Beyond the Press Release: Survival Skills for Public Relations
“But what do you really do?”
The amount of times I’ve been asked this question by friends, family and new acquaintances upon hearing that I’m in Public Relations initially surprised me. Yet, my colleagues have recently confirmed my resulting suspicion: most people don’t know what PR is and how we, as PR professionals, operate.
For those seeking an insight into what makes PR machines tick, I can provide something more compelling than a list of potential PR initiatives. Here are just a few of the survival skills that agencies and individuals must command to catapult themselves from good to great.
While an asset in virtually any field, flexibility takes on a whole new meaning in PR. Whether dealing with last-minute scheduling dilemmas, handling high-pressure client matters on a tight deadline or finding the closest power outlet at a conference, flexibility is an absolute necessity.
On a broader level, and as my colleagues have previously pointed out, the field of communications is changing at lightspeed. Without a healthy curiosity for new channels and tactics, PR professionals stuck in their ways may quickly find themselves obsolete.
PR isn’t all about press releases…at least when done well. The strategies that PR professionals can use to elevate and gain exposure for the brands they represent are truly endless. It’s just human nature; even the most erudite audience would gladly consume mindless social campaigns instead of choking down a dry press release – even though they may be dialing into the same message.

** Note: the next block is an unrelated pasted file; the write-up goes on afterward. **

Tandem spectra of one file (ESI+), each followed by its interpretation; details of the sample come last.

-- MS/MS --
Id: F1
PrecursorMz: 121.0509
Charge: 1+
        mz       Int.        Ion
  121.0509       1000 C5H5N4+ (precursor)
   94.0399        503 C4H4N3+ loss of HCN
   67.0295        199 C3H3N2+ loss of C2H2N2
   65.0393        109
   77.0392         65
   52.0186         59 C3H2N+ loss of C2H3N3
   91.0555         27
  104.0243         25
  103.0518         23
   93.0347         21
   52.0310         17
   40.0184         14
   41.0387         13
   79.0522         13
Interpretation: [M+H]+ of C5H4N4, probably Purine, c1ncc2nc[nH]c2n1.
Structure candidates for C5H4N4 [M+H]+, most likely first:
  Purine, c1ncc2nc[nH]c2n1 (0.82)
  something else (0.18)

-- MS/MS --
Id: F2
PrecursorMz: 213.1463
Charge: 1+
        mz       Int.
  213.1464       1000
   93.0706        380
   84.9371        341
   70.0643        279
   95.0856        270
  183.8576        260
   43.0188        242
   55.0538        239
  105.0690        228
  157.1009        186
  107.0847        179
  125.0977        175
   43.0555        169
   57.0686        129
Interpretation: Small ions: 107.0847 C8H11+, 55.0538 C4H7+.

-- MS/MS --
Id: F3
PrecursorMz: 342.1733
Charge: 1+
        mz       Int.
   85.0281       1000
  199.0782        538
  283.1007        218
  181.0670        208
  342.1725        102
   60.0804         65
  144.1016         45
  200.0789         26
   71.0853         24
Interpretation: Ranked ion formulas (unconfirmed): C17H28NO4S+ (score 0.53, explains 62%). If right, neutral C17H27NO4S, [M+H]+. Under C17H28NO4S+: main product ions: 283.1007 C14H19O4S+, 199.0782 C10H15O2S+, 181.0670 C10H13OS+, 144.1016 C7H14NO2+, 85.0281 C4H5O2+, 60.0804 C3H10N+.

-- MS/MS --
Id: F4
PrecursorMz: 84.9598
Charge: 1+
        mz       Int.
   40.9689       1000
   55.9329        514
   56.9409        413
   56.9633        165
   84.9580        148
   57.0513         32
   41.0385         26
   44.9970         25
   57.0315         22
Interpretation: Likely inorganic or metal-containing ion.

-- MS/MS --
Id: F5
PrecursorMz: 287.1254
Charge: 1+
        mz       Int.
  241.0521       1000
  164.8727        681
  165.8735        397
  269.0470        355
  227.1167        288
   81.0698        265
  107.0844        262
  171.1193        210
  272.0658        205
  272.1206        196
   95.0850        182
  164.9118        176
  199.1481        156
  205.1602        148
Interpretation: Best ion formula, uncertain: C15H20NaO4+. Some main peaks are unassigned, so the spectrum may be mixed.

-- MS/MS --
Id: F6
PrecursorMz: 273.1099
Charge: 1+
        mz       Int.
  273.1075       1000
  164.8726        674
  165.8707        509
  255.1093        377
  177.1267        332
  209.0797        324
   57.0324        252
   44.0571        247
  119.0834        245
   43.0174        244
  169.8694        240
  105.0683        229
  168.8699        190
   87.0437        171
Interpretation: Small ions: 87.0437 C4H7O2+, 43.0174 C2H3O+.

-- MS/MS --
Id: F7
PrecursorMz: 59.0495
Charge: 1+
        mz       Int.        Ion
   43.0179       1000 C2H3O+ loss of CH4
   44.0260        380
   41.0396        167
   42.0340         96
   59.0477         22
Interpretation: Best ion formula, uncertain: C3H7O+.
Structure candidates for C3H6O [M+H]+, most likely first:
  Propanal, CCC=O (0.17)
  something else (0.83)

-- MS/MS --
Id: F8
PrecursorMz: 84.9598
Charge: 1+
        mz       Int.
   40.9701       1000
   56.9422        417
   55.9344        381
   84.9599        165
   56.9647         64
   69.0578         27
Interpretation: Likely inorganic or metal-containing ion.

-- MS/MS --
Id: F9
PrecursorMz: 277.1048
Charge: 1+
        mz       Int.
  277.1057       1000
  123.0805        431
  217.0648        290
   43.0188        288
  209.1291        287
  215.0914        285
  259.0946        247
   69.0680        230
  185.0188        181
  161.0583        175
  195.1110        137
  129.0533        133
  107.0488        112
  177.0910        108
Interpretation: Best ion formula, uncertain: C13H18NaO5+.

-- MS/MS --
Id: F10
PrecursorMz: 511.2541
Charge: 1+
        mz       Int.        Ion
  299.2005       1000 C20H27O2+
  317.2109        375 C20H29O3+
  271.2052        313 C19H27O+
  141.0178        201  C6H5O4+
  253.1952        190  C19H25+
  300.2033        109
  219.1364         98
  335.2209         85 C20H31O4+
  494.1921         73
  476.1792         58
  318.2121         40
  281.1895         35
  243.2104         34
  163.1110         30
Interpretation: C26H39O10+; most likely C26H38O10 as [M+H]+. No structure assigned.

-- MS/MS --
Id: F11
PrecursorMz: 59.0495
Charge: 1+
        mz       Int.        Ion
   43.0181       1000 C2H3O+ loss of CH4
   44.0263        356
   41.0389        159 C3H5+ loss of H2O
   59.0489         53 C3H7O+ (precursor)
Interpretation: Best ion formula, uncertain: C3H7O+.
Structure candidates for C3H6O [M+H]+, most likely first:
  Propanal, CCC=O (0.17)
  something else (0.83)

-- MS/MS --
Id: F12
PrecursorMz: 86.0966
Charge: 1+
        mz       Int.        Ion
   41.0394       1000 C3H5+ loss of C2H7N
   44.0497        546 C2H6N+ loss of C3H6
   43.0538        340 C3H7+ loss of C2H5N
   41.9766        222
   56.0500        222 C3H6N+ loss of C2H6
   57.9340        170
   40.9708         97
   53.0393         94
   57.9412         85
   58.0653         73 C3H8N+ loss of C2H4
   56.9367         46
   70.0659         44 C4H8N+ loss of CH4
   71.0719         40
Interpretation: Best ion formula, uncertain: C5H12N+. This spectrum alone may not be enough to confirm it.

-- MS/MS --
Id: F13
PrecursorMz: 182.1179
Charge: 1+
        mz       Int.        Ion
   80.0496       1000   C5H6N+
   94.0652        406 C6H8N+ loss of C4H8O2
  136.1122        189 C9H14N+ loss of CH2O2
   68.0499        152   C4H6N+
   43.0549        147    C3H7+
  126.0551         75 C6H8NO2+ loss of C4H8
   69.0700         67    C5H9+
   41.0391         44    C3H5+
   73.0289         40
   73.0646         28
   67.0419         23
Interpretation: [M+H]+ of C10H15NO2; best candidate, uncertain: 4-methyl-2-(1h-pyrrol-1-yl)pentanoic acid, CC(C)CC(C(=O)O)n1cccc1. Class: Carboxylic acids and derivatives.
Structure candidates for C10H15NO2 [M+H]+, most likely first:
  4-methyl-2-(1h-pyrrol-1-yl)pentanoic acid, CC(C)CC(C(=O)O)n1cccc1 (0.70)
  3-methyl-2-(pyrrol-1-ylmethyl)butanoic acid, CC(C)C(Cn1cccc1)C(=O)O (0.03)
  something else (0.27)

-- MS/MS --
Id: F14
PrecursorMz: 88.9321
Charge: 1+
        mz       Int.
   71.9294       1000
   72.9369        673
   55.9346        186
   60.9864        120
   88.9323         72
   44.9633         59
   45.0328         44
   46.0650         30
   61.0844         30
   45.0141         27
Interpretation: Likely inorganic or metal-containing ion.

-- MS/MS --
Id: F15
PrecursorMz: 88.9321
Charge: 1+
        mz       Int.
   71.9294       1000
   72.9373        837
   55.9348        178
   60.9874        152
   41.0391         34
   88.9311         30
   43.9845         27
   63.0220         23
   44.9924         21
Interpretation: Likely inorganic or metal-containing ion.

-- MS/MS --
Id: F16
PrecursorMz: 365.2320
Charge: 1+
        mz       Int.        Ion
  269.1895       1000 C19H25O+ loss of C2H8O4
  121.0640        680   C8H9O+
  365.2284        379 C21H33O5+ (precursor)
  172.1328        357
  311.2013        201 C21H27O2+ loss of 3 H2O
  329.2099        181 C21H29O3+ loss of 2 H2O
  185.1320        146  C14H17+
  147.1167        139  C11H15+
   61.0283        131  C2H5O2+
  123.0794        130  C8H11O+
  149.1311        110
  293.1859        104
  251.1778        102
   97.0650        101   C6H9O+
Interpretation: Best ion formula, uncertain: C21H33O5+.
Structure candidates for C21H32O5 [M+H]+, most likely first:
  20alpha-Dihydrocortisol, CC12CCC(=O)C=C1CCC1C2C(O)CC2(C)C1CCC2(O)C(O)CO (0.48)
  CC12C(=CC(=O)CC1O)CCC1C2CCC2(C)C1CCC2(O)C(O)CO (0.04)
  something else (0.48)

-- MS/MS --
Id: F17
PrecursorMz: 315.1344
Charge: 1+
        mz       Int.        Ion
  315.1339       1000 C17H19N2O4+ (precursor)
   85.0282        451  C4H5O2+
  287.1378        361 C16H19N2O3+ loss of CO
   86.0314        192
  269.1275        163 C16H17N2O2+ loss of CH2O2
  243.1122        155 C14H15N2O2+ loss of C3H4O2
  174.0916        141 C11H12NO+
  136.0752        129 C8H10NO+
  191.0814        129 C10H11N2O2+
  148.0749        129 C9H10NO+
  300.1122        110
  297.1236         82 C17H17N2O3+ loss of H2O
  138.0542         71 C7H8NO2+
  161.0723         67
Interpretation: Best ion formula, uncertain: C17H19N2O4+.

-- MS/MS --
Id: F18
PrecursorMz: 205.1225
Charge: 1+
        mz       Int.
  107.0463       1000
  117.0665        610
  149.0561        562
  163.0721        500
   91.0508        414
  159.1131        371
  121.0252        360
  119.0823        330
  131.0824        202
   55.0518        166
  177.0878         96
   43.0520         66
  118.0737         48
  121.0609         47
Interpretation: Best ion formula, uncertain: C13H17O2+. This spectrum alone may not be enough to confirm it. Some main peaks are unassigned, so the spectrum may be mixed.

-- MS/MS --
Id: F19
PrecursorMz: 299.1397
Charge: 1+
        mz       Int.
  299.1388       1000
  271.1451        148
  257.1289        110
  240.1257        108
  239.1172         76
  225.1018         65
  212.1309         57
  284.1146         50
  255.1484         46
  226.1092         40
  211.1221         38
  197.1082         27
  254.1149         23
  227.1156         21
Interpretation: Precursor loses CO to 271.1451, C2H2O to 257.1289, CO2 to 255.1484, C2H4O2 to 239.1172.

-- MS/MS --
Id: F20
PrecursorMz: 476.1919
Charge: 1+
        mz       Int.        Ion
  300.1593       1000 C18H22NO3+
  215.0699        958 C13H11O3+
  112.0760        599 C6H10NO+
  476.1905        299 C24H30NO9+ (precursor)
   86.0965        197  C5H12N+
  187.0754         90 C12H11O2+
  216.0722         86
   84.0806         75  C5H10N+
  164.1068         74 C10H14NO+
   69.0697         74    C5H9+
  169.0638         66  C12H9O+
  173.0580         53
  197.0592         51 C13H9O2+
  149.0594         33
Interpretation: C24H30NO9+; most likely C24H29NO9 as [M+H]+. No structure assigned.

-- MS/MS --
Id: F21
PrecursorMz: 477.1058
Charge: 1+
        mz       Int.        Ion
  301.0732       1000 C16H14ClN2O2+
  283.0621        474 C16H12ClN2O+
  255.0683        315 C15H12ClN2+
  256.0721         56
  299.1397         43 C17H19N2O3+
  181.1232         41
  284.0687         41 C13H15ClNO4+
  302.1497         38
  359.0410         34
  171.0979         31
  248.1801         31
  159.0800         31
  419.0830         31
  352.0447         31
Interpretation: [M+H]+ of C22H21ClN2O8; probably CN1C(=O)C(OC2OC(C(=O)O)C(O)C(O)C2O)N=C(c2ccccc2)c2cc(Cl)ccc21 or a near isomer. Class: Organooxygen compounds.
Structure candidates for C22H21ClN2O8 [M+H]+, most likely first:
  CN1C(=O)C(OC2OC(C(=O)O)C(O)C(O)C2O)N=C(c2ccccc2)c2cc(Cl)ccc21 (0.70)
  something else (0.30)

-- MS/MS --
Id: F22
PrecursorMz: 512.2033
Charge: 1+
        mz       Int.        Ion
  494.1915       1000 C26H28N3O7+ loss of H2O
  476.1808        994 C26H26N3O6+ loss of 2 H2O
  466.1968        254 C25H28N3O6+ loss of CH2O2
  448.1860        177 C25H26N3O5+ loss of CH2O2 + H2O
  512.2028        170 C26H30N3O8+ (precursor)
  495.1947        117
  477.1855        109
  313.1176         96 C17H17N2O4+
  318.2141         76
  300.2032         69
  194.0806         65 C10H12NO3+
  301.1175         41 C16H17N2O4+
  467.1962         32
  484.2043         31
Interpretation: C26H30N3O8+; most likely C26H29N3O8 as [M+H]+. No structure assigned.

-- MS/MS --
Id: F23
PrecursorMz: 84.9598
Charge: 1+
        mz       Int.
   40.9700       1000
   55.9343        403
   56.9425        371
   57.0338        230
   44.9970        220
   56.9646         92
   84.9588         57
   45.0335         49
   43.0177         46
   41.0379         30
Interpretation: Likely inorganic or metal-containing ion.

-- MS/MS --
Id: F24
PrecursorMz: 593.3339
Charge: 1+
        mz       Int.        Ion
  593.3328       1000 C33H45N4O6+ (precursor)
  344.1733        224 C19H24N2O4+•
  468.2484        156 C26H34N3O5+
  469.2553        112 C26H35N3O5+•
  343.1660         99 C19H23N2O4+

Creative routes aren’t always the most convenient, but they pay dividends to help a brand stick out from the crowd. Between the surge of digital marketing strategies, infographics, compelling corporate videos and improved SEO tactics, the PR pro is limited only by her or his creativity.
In PR, as in life, confidence will take you far. You can’t pitch a reporter, write an effective bylined article or devise creative initiatives without understanding your client’s value and unique contribution to the industry at hand.
Selling strategies and communications plans to colleagues and clients requires confidence. Even with great flexibility and creativity, without conviction, brilliant strategies run the risk of falling on deaf ears.
In other words, PR isn’t about peddling stale company news, nor does it require an advanced degree in English Literature. And, if you’ve made it this far, then I should cut my losses and exercise another critical PR tool – brevity.
Let me know what skills I’ve missed on Twitter (@geena_derose) or in the comments. Your creativity is appreciated in advance.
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